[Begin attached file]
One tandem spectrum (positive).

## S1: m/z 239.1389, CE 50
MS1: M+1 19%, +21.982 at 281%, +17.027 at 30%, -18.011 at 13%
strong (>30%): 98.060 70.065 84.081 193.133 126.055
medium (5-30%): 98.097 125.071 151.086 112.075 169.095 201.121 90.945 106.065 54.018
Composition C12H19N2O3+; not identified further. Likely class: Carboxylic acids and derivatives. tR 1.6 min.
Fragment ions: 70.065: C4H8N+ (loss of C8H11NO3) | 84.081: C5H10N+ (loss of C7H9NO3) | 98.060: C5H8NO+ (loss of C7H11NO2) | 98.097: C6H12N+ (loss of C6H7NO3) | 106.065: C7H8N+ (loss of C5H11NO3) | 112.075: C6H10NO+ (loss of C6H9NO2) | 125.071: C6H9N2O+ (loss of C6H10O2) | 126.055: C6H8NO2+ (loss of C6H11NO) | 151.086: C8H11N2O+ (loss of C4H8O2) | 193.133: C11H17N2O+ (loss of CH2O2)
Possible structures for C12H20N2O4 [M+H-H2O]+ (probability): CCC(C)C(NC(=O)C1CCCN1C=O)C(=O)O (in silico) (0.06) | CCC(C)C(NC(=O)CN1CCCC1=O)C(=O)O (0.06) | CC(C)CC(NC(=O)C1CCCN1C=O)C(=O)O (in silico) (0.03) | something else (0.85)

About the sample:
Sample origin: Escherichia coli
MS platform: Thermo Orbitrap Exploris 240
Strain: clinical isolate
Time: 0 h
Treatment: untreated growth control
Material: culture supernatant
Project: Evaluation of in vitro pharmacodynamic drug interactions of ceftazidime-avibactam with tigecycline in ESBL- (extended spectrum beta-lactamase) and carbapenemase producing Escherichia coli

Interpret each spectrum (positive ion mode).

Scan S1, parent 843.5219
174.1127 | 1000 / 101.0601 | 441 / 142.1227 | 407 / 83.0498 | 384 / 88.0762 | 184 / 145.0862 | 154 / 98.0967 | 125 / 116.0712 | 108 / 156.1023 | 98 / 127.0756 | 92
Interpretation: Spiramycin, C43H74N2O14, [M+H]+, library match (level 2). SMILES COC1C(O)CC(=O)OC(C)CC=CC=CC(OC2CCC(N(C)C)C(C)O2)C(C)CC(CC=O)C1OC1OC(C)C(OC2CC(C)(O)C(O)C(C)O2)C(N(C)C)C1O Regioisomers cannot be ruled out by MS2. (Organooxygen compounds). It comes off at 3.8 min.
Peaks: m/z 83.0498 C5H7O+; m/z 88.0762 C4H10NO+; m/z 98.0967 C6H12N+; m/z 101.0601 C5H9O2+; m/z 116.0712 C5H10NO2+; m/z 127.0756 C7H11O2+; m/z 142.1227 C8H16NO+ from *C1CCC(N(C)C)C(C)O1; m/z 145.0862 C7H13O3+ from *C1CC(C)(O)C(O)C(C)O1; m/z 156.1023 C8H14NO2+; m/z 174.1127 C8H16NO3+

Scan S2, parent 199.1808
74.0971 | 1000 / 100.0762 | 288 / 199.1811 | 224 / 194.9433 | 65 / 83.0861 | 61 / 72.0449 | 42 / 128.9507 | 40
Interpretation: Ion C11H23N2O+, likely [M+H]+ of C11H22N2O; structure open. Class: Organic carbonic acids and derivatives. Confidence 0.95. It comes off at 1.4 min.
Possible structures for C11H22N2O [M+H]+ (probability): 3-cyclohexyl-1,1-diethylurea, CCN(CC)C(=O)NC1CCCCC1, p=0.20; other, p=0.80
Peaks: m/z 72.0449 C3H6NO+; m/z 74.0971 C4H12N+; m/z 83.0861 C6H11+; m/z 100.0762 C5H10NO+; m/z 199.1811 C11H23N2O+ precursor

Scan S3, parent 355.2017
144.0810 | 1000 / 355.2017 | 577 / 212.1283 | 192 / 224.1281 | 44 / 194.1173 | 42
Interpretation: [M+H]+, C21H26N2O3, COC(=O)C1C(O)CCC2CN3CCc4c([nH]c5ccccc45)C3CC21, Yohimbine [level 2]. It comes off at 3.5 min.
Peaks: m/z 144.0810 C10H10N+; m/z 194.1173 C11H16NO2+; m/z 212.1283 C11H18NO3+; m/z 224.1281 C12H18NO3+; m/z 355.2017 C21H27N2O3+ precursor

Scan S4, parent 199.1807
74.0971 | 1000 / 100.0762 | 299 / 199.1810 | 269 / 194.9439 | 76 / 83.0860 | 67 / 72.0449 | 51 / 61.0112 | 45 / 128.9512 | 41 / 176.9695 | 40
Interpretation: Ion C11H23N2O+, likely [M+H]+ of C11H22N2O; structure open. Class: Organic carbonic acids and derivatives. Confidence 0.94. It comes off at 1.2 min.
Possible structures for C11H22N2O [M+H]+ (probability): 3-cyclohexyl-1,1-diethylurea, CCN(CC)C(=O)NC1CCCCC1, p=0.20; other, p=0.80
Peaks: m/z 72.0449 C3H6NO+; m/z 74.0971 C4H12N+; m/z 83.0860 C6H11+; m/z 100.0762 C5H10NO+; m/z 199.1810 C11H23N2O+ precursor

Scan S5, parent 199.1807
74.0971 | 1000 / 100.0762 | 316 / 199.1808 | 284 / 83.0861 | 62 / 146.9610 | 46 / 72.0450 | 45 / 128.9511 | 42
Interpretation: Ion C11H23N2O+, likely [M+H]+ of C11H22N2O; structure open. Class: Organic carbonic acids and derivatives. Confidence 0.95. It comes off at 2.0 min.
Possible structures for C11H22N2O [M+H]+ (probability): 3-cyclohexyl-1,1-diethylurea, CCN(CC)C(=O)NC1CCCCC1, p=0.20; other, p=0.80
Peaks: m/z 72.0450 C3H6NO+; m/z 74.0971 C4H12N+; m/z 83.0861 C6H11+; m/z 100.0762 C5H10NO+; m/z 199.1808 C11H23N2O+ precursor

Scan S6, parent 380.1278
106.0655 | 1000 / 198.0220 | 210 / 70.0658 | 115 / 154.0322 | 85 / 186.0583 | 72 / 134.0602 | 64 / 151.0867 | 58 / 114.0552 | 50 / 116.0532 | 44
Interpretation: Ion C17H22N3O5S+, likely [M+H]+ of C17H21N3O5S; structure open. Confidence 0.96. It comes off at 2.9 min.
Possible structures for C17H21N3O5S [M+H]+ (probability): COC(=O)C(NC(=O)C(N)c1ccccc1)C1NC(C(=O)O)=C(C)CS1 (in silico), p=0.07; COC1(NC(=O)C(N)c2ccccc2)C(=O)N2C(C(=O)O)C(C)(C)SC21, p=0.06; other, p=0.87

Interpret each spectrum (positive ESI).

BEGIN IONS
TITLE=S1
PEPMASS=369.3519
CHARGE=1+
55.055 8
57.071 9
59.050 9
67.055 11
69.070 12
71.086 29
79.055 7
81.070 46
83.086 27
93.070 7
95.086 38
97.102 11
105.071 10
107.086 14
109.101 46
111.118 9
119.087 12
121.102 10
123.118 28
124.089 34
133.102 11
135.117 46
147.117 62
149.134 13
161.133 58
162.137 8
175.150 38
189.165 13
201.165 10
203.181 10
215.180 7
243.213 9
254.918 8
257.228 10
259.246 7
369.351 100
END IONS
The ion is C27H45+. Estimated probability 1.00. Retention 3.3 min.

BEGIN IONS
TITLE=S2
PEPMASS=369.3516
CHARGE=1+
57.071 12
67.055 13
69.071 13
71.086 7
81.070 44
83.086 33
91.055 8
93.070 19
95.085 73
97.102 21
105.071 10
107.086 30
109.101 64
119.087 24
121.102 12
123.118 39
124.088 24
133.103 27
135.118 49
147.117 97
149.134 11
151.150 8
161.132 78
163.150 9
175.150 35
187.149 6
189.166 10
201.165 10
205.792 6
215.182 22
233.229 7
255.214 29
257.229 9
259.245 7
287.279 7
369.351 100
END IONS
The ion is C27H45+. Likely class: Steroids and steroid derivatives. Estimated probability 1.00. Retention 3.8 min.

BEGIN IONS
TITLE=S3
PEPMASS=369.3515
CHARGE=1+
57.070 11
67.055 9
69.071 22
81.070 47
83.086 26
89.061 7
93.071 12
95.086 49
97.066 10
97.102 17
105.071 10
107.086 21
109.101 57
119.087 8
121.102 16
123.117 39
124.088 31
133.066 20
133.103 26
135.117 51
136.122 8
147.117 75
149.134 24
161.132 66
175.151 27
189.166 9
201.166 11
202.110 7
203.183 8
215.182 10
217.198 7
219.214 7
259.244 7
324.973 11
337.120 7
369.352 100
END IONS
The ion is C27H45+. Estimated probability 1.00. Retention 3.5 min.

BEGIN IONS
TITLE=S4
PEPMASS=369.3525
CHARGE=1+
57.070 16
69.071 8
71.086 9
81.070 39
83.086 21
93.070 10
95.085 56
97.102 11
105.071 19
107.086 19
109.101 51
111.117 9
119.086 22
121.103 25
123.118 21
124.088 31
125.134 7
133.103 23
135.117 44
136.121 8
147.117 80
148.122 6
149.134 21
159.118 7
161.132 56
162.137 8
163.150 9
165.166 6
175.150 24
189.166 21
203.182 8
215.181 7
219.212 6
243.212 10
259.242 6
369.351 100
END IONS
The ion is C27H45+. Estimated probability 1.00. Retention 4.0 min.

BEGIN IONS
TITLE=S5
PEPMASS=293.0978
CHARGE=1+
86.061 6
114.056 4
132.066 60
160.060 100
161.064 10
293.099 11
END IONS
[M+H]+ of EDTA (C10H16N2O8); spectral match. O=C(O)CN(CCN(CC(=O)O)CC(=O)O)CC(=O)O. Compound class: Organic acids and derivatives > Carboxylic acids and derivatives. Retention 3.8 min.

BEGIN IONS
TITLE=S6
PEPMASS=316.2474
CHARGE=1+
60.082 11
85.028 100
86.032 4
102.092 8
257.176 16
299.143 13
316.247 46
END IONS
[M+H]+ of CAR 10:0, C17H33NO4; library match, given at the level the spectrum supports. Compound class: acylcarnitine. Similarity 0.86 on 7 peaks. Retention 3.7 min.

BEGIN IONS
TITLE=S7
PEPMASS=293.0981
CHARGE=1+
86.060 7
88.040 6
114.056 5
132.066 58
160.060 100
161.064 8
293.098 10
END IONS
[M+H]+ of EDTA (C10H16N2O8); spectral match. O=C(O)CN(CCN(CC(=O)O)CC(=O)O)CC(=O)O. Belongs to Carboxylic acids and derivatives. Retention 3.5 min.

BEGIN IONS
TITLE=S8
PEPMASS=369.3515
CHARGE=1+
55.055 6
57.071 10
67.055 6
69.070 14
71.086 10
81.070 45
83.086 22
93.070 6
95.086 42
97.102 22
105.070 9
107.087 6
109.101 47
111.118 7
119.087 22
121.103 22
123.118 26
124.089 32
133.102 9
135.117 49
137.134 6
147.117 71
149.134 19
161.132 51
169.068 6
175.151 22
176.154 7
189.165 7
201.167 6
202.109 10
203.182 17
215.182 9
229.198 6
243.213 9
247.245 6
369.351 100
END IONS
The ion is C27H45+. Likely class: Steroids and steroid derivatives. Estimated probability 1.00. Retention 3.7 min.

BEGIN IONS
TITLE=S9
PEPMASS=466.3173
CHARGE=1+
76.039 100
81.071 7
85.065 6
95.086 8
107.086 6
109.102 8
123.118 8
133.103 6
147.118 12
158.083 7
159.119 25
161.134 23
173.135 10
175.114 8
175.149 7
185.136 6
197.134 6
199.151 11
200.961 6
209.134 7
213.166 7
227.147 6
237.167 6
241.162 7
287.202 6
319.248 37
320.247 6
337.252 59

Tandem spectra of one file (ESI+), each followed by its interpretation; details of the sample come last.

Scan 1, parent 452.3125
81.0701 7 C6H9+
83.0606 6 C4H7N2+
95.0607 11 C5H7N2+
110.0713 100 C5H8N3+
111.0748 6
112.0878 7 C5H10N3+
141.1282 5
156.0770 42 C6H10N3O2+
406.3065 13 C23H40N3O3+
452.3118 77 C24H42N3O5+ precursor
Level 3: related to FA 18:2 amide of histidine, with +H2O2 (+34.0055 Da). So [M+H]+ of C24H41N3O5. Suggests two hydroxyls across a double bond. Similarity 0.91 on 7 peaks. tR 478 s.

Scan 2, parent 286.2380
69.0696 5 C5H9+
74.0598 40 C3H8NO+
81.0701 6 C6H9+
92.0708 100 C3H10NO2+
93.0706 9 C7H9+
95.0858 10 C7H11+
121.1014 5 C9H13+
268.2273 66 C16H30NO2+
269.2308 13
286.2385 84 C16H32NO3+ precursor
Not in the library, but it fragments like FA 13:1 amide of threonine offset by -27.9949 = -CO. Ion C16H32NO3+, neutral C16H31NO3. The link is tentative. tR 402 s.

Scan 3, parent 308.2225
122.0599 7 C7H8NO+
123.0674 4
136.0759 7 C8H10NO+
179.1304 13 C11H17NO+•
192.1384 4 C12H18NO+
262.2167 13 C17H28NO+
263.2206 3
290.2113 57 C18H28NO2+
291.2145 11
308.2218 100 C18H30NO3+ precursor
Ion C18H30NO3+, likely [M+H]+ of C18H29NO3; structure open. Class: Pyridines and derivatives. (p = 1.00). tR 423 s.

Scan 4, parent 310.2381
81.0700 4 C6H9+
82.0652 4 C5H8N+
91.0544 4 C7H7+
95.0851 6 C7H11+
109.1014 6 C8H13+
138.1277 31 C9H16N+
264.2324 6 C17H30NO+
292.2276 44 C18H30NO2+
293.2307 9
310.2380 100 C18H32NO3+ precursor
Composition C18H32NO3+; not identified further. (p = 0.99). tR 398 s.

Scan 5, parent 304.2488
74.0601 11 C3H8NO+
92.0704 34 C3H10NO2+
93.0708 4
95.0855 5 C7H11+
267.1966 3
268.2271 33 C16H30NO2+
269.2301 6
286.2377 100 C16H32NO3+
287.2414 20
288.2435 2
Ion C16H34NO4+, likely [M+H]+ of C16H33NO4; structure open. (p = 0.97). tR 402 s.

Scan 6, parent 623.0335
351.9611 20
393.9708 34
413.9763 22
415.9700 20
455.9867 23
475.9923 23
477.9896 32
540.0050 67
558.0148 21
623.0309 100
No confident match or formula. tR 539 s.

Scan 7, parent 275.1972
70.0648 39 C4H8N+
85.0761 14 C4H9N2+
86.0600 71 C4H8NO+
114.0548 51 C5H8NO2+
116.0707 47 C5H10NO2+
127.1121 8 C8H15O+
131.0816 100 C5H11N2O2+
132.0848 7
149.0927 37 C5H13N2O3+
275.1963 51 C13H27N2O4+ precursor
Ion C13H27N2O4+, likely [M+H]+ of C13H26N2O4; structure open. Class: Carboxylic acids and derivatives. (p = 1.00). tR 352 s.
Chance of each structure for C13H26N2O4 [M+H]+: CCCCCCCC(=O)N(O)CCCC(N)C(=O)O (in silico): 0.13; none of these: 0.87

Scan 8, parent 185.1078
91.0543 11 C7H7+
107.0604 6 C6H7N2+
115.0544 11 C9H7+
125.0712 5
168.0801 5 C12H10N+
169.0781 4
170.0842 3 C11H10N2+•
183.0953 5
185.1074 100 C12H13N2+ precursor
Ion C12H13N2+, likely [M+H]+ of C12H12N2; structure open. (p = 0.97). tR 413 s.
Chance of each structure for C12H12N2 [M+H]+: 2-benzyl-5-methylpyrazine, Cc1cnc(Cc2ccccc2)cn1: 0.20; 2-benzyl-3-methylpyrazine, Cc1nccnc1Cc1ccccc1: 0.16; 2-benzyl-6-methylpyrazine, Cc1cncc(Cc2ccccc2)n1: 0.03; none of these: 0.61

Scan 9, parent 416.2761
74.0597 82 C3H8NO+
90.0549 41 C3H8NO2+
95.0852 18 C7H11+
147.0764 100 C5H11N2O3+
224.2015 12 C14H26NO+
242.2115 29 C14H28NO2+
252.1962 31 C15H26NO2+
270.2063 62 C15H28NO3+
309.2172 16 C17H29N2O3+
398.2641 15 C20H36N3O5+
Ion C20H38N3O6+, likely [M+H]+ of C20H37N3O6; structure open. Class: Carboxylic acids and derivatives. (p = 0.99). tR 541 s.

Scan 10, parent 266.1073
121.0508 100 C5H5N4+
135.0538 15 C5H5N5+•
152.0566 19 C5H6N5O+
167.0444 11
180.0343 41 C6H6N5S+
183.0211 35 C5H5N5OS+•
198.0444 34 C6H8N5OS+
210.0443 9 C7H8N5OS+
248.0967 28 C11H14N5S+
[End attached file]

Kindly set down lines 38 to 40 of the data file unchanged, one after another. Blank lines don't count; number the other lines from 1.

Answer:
Interpretation: Ion C11H23N2O+, likely [M+H]+ of C11H22N2O; structure open. Class: Organic carbonic acids and derivatives. Confidence 0.95. It comes off at 2.0 min.
Possible structures for C11H22N2O [M+H]+ (probability): 3-cyclohexyl-1,1-diethylurea, CCN(CC)C(=O)NC1CCCCC1, p=0.20; other, p=0.80
Peaks: m/z 72.0450 C3H6NO+; m/z 74.0971 C4H12N+; m/z 83.0861 C6H11+; m/z 100.0762 C5H10NO+; m/z 199.1808 C11H23N2O+ precursor